As companies begin to market artificial intelligence products for improving matchmaking connections at meetings, unresolved issues could impede adoption of this technology, especially by attendees. (more…)
Although I have good reasons to champion meeting designs where the participants get to choose what they want and need to discuss and learn rather than a program committee, there is invariably a place for some predetermined presentations at conferences. Unfortunately, most program committees use a flawed process to select session content. (more…)
There are some things that the meeting industry doesn’t like to talk about in public. For example:
But our biggest dirty secret is so embarrassing, we don’t even talk about it in private. (more…)
I love my meeting design clients, but there is one mistake I see them making over and over again.
Clients invariably ask me to help design their meeting after they’ve chosen a venue! Here’s why they do it, and why it’s a mistake. (more…)
All meetings incorporate power relationships that fundamentally affect their dynamics and potential. Traditional conferences unconsciously promote and sustain power imbalances between the “speakers” at the front of the room and the audience. Such events invoke a version of power Tom Atlee calls Power-over: “the ability to control, influence, manage, dominate, destroy, or otherwise directly shape what happens to someone or something”.
People often tolerate this form of power on their lives (or seek to wield it) because they hold an underlying belief that when you lose control everything turns to chaos. Meeting stakeholders and planners typically subscribe to this viewpoint because they can’t conceive of (usually because they’ve never experienced) a form of meeting that successfully uses a different kind of power relationship: Power-with. (more…)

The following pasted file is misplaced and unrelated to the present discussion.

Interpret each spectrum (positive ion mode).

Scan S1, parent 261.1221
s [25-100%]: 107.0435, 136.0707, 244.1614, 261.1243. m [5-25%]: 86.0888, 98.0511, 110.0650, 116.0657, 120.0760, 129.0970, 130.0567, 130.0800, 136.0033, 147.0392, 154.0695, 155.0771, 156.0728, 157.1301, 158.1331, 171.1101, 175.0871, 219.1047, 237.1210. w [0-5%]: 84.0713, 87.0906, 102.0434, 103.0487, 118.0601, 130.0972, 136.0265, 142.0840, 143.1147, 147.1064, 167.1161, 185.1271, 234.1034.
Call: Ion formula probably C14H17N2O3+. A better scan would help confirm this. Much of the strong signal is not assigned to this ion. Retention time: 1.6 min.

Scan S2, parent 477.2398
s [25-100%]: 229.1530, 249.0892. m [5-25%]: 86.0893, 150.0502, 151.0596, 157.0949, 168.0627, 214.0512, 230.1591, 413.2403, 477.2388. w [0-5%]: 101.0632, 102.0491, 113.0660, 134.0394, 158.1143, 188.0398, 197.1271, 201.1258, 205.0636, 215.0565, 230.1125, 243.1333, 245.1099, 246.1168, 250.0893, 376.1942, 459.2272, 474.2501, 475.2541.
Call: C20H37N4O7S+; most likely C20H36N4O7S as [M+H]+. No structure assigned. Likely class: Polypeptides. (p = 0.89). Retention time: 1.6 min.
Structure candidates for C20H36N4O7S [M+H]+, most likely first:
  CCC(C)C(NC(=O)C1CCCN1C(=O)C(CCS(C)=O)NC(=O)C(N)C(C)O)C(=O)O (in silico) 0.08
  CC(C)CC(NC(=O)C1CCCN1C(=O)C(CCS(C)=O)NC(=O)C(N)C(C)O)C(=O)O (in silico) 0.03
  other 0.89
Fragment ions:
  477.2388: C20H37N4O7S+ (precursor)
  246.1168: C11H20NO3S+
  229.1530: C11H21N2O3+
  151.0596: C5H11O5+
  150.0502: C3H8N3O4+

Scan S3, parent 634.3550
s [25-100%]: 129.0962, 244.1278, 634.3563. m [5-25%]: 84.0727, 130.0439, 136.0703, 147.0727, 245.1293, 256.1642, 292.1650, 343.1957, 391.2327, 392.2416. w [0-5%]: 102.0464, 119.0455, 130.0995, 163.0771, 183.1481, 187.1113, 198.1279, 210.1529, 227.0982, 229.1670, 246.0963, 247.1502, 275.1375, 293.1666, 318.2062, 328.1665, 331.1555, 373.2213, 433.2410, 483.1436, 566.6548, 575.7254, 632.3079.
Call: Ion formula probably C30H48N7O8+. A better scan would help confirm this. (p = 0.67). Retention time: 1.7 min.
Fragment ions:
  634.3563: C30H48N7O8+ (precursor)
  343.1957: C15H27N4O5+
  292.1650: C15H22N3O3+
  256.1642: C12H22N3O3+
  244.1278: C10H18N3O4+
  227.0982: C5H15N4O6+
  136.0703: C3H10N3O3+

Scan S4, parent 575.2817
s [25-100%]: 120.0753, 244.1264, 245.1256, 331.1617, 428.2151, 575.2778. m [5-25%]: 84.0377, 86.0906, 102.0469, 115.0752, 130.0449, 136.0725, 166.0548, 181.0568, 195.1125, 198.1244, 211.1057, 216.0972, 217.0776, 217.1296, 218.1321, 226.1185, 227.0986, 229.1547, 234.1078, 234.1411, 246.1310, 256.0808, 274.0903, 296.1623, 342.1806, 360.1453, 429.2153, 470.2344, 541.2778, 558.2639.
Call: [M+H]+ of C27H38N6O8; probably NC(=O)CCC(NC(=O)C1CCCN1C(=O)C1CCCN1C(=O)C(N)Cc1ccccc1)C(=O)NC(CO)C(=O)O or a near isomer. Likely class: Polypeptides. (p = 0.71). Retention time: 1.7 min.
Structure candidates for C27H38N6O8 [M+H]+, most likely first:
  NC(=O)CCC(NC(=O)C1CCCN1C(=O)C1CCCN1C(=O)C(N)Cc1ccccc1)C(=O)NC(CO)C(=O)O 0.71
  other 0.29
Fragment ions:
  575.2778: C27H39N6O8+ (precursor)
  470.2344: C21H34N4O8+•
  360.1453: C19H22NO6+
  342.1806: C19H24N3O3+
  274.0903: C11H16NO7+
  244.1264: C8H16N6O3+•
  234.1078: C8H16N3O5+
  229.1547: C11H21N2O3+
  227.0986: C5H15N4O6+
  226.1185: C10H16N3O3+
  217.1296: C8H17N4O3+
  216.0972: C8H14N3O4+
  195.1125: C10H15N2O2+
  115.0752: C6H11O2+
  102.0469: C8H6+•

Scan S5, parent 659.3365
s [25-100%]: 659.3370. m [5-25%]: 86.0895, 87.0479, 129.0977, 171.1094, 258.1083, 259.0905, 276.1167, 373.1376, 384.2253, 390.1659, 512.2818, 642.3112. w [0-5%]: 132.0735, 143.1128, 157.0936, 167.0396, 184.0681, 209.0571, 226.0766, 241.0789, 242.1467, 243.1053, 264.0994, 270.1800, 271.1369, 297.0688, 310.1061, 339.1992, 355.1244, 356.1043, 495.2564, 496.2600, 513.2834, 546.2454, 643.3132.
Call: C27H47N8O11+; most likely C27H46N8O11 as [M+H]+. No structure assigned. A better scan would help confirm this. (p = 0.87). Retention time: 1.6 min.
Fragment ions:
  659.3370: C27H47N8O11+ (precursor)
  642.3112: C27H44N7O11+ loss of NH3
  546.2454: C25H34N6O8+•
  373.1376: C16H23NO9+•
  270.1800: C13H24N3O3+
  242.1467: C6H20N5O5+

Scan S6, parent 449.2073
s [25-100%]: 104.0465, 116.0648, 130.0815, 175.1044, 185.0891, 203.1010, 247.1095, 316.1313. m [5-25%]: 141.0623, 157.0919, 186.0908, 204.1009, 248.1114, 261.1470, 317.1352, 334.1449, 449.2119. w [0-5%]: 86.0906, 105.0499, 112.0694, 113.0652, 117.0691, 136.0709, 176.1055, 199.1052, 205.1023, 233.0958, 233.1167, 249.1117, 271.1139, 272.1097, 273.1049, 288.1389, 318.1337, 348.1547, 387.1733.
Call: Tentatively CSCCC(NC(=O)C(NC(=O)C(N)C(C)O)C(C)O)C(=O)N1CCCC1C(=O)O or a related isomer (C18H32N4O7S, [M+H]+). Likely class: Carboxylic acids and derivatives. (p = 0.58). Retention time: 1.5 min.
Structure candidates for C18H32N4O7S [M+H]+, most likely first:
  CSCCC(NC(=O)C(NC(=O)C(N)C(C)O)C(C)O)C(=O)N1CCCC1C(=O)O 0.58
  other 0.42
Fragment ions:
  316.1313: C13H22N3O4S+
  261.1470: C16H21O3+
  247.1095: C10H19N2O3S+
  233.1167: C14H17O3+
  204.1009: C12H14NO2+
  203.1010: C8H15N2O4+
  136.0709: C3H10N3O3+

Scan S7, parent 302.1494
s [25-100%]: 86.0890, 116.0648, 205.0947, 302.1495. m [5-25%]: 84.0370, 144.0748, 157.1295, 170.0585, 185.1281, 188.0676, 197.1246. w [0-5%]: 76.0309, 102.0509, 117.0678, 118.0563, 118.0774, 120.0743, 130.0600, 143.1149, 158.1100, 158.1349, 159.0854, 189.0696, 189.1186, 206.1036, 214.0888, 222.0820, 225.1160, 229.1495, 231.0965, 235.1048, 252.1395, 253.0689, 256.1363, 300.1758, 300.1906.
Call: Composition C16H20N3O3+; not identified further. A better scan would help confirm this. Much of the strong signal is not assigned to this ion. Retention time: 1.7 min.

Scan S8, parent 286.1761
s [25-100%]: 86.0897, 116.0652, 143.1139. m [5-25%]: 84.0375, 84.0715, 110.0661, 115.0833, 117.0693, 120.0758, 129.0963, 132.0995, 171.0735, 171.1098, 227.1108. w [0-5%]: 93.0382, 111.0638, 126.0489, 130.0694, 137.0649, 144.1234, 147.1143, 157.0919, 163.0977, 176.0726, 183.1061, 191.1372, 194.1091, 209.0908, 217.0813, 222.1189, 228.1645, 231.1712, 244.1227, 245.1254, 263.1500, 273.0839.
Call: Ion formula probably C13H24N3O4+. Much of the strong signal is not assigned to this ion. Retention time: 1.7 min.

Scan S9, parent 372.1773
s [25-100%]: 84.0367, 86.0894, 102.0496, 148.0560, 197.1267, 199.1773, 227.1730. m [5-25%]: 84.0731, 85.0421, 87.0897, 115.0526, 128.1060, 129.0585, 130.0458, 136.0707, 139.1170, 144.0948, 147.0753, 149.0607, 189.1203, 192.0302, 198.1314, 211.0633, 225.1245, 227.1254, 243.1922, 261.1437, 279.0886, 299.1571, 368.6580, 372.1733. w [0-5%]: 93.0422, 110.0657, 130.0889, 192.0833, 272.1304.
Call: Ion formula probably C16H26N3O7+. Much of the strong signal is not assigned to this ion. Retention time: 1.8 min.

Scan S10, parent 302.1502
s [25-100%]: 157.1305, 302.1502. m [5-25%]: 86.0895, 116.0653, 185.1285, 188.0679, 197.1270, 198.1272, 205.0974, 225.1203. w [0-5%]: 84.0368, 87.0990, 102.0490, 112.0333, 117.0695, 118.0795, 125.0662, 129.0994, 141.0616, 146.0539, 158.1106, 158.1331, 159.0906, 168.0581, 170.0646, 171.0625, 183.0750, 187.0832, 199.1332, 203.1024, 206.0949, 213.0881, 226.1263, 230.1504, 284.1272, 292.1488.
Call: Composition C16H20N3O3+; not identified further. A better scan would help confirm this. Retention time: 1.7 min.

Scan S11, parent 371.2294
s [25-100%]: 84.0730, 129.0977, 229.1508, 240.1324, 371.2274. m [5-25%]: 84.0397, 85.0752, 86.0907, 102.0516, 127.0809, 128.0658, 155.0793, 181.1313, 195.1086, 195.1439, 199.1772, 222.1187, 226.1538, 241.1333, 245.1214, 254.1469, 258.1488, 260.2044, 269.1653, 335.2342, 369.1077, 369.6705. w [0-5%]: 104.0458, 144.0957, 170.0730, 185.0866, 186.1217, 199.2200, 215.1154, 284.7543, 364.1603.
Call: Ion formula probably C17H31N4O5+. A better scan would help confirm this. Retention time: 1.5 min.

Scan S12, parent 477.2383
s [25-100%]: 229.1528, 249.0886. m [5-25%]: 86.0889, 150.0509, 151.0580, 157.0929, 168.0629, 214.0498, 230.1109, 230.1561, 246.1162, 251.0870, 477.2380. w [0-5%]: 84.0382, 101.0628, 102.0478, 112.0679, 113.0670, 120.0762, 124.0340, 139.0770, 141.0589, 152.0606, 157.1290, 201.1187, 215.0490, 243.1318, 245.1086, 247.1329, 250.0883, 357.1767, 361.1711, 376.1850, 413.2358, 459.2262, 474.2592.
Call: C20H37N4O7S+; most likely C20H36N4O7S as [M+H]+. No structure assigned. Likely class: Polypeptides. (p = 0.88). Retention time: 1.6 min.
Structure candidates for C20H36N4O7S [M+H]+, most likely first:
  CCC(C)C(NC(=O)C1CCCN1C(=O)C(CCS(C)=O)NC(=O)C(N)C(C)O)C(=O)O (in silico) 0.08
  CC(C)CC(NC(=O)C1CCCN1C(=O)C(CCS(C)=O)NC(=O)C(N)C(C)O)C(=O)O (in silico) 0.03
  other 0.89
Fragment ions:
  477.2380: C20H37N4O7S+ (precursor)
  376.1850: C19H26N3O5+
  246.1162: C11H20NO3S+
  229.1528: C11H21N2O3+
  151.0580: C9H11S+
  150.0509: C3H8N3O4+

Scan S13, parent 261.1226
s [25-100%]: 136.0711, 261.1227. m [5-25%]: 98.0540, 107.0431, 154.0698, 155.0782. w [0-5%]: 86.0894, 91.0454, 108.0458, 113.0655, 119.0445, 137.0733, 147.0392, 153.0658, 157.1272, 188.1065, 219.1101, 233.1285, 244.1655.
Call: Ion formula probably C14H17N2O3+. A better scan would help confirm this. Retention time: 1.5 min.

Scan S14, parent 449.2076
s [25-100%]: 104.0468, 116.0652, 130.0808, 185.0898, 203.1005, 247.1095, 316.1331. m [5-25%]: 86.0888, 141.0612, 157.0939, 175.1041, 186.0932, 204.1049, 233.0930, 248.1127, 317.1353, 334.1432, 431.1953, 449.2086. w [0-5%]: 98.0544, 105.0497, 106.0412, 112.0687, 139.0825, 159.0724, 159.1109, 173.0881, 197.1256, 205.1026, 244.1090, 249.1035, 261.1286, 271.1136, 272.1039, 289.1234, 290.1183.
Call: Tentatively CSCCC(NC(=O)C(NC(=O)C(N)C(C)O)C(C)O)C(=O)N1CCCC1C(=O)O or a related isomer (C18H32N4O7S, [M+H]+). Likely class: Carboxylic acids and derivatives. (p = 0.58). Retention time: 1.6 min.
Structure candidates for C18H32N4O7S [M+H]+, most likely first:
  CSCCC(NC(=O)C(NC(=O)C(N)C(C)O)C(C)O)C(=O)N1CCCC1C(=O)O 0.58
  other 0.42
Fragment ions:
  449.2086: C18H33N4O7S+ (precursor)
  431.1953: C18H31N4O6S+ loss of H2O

While stuck in cramped seats during a six-hour Boston to San Francisco flight recently, my wife gently pointed out that I had become quite grumpy. She helped me notice that my lack of body comfort was affecting my mood. Luckily for me, Celia remained solicitous and supportive, reducing my grouchiness, and once we were off the wretched plane my spirits lightened further.
Unfortunately, I tend to be oblivious for a while of the effects of physical discomfort on my feelings. Until I notice what’s really upsetting me, I typically and unfairly blame my irritability on innocent culprits, for example:
I suspect I’m not alone in these errors of judgment. Pivoting to the world of events, this means if we want to give attendees the best possible experience, we need to minimize the quantity and severity of physical comfort issues that are under our control.
Here are six common mistakes you’ve probably experienced, together with suggestions for mitigating their impact. (Feel free to add more in the comments below!) (more…)
It’s amazing that established research on ways to improve children’s learning is ignored when designing adult learning environments.
Some examples. We know that kids shouldn’t sit still in class. Short bursts in physical activity are positively linked to increased levels of attention and performance. Watch Mike Kuczala’s TEDx talk “The Kinesthetic Classroom: Teaching and Learning through Movement.” Michelle Obama’s 2010 “Let’s Move” initiative works to increase movement and healthy eating in schools. Classroom movement programs like GoNoodle are now used in more than 60,000 elementary schools in the United States. [More links to research can be found in Dr Ash Routen’s and Dr (more…)
In 1975, I was stricken with viral meningitis while attending a conference in the former Yugoslavia. While spending ten unexpected days recovering flat on my back in a Split hospital, my only reading matter was an English translation of Lao Tsu’s Tao Te Ching. Perhaps it’s not surprising, considering the circumstances, that Taoism stealthily and permanently insinuated itself into my psyche.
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Reading [Adrian Segar’s Conferences That Work] blog has made me come to realize that when it comes to meetings, less is very often more.